That’s me making my first-ever visit to Fenway Park with my brother-in-law Stuart, a Boston native who got us tickets to see the Red Sox take on the Tampa Bay Rays last Friday night. I’m not a big baseball fan, but I’ve been to a few major league stadiums, and this was on my needs-to-be-seen list.

After working our way through the crowd of people with that accent, my first impression inside was that Fenway isn’t that big. It holds about 38,000 fans, but seems smaller, with very few bad seats other than those behind the poles that hold up the second deck.

I haven’t sat in obstructed-view seats since I was a kid and my dad took us to a football game at Yankee Stadium, which became the home of the New York Giants in the fall and winter. For baseball, we usually sat in the right field bleachers for a buck, but for that price at an NFL game — even in the 1960s — we had to sit way upstairs behind a pole. I didn’t care, I just leaned over on my brother a lot, although the field was so far away I couldn’t tell either the Giants or Cowboys players without my binoculars.

Our seats at Fenway, about 25 rows behind first base in the grandstand, must still be the original chairs from 1912, because they were not made for 21st-century humans of my height and girth. I had to squeeze in with my knees uncomfortably jammed up against the row ahead of us. After the third inning, when Stuart suggested we walk around the concourse so I could see the rest of the park, I was thrilled to stretch my legs.

Upon our return, he noticed a couple of empty seats in a field box and asked the young women sitting next to them if they were taken. They weren’t, so we sat down and I was happy to discover a few inches of extra legroom. From there, we watched the rest of the game, which was pretty exciting, including several shots by both teams off the Green Monster (even more impressive in person than on TV), a Rays player thrown out trying to steal second, and an amazing catch made on the run by Red Sox centerfielder Jackie Bradley Jr. off a ball hit by former St. Louis Cardinal Tommy Pham…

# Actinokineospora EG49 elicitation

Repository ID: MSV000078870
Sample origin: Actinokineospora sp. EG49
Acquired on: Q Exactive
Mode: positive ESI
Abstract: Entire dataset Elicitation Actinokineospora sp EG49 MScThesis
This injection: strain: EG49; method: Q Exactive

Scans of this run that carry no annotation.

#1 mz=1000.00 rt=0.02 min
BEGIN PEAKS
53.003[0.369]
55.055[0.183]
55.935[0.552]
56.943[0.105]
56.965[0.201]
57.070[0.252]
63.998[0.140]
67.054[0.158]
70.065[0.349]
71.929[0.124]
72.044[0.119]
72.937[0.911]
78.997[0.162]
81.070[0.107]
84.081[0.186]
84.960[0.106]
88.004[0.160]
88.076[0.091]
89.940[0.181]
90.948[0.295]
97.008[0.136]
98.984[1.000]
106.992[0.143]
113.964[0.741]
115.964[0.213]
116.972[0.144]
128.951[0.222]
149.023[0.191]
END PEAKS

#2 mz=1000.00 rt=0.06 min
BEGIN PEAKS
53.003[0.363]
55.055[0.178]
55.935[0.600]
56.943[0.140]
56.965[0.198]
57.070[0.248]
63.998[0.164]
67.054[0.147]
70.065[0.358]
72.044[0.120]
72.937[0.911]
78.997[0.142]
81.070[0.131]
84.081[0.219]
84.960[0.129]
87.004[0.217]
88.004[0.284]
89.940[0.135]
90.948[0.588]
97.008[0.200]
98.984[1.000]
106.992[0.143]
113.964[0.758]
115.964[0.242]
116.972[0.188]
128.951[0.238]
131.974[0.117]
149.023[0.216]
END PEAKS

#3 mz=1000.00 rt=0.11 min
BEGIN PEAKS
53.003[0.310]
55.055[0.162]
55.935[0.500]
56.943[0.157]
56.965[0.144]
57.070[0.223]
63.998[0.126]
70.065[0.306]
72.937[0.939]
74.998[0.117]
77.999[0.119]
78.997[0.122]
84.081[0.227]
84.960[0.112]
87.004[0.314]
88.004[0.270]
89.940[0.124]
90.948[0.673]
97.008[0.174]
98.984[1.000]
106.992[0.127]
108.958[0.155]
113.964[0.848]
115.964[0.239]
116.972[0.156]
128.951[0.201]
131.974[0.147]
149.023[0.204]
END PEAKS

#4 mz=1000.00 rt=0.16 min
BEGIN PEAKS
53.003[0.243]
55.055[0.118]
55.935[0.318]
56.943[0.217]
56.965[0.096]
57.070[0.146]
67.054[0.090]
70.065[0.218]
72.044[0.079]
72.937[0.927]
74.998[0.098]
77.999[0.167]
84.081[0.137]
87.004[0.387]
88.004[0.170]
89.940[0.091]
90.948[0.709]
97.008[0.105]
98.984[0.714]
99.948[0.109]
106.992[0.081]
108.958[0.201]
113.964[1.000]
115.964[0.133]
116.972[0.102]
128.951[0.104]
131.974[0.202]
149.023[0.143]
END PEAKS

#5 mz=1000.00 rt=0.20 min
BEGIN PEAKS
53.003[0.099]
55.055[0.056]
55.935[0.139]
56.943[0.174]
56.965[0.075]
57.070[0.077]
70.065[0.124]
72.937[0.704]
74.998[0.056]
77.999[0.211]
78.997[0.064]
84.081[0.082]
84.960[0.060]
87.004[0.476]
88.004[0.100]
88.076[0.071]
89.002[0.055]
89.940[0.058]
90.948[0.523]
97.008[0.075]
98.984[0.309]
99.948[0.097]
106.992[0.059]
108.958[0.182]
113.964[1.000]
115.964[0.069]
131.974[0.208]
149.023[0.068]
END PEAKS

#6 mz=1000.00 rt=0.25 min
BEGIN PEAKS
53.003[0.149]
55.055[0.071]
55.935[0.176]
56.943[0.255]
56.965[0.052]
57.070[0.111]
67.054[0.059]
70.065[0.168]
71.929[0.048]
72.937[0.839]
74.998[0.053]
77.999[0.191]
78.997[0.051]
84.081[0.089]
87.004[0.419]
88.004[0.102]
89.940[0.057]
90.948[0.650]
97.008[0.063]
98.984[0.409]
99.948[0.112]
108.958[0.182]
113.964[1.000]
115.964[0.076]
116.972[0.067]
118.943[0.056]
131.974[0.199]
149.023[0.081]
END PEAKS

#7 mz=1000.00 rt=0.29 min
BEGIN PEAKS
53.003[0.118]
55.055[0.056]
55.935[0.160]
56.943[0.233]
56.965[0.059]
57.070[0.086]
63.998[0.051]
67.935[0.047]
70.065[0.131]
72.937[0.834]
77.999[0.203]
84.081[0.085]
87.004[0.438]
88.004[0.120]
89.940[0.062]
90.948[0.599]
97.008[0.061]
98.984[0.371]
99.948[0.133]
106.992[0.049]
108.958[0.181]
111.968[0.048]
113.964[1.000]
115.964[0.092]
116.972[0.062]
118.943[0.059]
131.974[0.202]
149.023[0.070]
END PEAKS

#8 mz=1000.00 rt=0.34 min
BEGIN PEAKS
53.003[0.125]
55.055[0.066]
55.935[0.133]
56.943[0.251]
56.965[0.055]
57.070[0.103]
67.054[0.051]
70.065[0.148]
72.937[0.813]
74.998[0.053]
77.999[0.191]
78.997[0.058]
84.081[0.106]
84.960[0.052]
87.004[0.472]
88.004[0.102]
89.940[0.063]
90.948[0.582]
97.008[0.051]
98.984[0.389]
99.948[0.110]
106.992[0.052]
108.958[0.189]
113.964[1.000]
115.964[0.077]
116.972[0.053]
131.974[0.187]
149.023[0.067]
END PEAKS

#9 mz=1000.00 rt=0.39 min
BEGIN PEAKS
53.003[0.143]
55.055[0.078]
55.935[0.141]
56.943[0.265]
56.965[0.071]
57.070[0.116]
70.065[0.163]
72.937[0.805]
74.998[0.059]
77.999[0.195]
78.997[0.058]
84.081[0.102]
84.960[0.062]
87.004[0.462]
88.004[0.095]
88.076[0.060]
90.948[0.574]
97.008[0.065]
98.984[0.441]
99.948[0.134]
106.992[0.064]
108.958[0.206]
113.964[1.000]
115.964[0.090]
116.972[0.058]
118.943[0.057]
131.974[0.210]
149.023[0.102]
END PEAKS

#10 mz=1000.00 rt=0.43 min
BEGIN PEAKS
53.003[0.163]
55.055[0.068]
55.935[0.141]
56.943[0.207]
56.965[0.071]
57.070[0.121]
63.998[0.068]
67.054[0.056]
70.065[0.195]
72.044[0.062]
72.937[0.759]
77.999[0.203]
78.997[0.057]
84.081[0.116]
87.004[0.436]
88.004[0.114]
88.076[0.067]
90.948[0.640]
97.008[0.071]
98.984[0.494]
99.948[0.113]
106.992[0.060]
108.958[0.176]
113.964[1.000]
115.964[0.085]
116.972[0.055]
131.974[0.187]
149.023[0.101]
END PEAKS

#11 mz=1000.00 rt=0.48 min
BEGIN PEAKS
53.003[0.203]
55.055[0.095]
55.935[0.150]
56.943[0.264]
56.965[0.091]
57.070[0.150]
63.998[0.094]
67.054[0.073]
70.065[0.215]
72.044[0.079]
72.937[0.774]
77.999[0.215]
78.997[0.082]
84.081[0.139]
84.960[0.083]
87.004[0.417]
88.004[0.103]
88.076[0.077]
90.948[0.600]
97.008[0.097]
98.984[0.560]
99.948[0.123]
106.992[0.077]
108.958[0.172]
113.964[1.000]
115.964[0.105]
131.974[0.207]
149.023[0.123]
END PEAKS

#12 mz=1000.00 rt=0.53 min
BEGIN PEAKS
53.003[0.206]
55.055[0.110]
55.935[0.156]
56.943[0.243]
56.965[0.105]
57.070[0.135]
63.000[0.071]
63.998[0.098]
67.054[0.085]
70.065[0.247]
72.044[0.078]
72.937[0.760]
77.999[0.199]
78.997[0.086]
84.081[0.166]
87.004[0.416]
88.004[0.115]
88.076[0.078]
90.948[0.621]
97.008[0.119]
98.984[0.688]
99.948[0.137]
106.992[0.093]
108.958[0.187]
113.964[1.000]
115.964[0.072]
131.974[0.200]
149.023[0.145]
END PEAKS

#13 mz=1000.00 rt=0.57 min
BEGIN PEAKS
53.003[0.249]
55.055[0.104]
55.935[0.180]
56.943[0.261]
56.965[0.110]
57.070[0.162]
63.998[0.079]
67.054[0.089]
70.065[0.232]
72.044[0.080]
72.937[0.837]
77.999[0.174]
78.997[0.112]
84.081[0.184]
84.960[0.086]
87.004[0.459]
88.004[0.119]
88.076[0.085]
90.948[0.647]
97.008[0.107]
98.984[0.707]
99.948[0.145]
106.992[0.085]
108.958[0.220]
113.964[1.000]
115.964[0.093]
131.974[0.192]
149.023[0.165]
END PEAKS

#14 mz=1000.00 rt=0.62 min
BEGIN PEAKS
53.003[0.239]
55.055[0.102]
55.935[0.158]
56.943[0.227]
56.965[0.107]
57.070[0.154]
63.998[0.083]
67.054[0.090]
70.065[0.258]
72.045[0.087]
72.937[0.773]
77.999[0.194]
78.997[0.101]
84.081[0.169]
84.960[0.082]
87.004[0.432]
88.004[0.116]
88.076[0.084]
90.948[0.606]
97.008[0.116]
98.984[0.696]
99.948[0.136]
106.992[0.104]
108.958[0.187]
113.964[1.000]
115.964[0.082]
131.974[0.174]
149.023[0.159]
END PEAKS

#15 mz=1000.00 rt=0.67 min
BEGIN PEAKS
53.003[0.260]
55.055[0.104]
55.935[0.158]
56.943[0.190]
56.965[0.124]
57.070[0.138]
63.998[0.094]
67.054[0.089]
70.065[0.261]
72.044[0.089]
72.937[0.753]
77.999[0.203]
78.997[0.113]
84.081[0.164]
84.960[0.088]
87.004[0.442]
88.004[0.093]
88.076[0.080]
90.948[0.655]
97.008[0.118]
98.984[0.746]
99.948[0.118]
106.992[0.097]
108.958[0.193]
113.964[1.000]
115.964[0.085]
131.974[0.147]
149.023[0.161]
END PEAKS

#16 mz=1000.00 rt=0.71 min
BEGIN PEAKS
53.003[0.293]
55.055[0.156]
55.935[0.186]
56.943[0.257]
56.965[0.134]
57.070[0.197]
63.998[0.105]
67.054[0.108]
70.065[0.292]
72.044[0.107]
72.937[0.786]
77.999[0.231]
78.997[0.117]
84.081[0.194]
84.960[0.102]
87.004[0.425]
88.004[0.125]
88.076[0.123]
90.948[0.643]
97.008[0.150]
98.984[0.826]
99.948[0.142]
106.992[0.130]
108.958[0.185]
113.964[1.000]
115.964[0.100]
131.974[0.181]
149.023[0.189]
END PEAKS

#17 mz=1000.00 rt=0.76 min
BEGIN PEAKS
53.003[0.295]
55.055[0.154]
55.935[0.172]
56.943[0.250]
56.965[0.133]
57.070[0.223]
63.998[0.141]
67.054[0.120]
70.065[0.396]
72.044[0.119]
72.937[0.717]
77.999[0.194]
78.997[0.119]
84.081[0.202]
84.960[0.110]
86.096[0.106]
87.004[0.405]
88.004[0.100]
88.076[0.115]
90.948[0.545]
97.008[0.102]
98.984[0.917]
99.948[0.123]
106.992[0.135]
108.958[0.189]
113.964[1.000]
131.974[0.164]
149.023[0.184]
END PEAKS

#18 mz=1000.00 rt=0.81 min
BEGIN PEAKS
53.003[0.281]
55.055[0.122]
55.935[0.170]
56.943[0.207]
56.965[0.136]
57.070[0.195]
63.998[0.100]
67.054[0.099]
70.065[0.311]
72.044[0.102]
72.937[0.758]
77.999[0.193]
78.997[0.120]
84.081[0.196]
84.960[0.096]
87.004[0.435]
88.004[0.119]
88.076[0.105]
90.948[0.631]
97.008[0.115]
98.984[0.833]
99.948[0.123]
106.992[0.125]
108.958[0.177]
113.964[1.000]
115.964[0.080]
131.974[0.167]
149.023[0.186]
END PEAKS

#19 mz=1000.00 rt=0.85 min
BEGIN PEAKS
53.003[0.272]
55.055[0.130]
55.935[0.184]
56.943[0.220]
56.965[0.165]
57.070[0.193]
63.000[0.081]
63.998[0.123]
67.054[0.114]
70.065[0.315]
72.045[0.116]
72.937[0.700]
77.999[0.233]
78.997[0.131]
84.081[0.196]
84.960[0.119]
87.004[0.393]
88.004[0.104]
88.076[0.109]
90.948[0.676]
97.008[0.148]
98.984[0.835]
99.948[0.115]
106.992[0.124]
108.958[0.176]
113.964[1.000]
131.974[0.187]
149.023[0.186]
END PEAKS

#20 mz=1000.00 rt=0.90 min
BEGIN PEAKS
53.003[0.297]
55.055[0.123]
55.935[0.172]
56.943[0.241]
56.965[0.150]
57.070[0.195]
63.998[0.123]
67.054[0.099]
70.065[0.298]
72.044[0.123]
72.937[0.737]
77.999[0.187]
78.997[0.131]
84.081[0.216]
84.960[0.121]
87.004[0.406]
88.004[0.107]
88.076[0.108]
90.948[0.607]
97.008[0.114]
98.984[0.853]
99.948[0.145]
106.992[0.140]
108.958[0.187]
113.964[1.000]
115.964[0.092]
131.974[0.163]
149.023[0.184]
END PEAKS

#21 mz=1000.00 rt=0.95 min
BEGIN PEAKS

We also saw a foul ball hit a kid in his face about 5 seats to our left. When it left the hitter’s bat and screamed in our direction, there wasn’t much time to react. The boy put up his glove to try to catch it, but the ball glanced off and hit his chin. Fortunately, three quick-reacting members of Fenway staff were there in about two seconds, and took the kid and his parents inside to have him checked out.  The family came back about one inning later and the kid seemed fine, if a little stunned by both the pain and the missed opportunity to catch a foul ball. Just then, a man who had picked up the ball as it rolled around a few rows back stepped up and handed it to the boy as the crowd nearby applauded.

The whole incident should never have happened in the first place. When Major League Baseball ordered all of its franchises to extend the netting past the dugouts this season to protect fans in those seats from line drive fouls, they didn’t add any above their heads (a la behind home plate). Yes, doing so would cut down on the number of foul ball souvenirs, but if MLB really wants to protect the fans in those boxes, it should do it right.

Kudos to the Fenway public address team which, during breaks in the action all night, played songs by Aretha Franklin, who had died earlier that day (even the stadium organist joined in with a version of “A Natural Woman”). The non-Aretha exceptions came during the seventh-inning stretch for “Take Me Out To The Ballgame” and in the middle of the eighth when the whole crowd leapt to its feet for the traditional-in-Boston singing of Neil Diamond’s “Sweet Caroline.” Wow, they really get into it, helped no doubt by generous consumption of hometown beer from Sam Adams, and the fact that the Red Sox were leading the Rays 7-3 at that point.

When it was over, we walked back to The T (Boston’s subway/light-rail system) for the ride back to Stuart’s house in the suburbs. The train was standing-room-only, but easy to access and — at $2.25 each —  a good alternative to paying $50 to park near Fenway and then sitting in a traffic jam after the game.

I have no intention of visiting any other baseball stadiums, but I’m glad I got to take in Fenway for a night.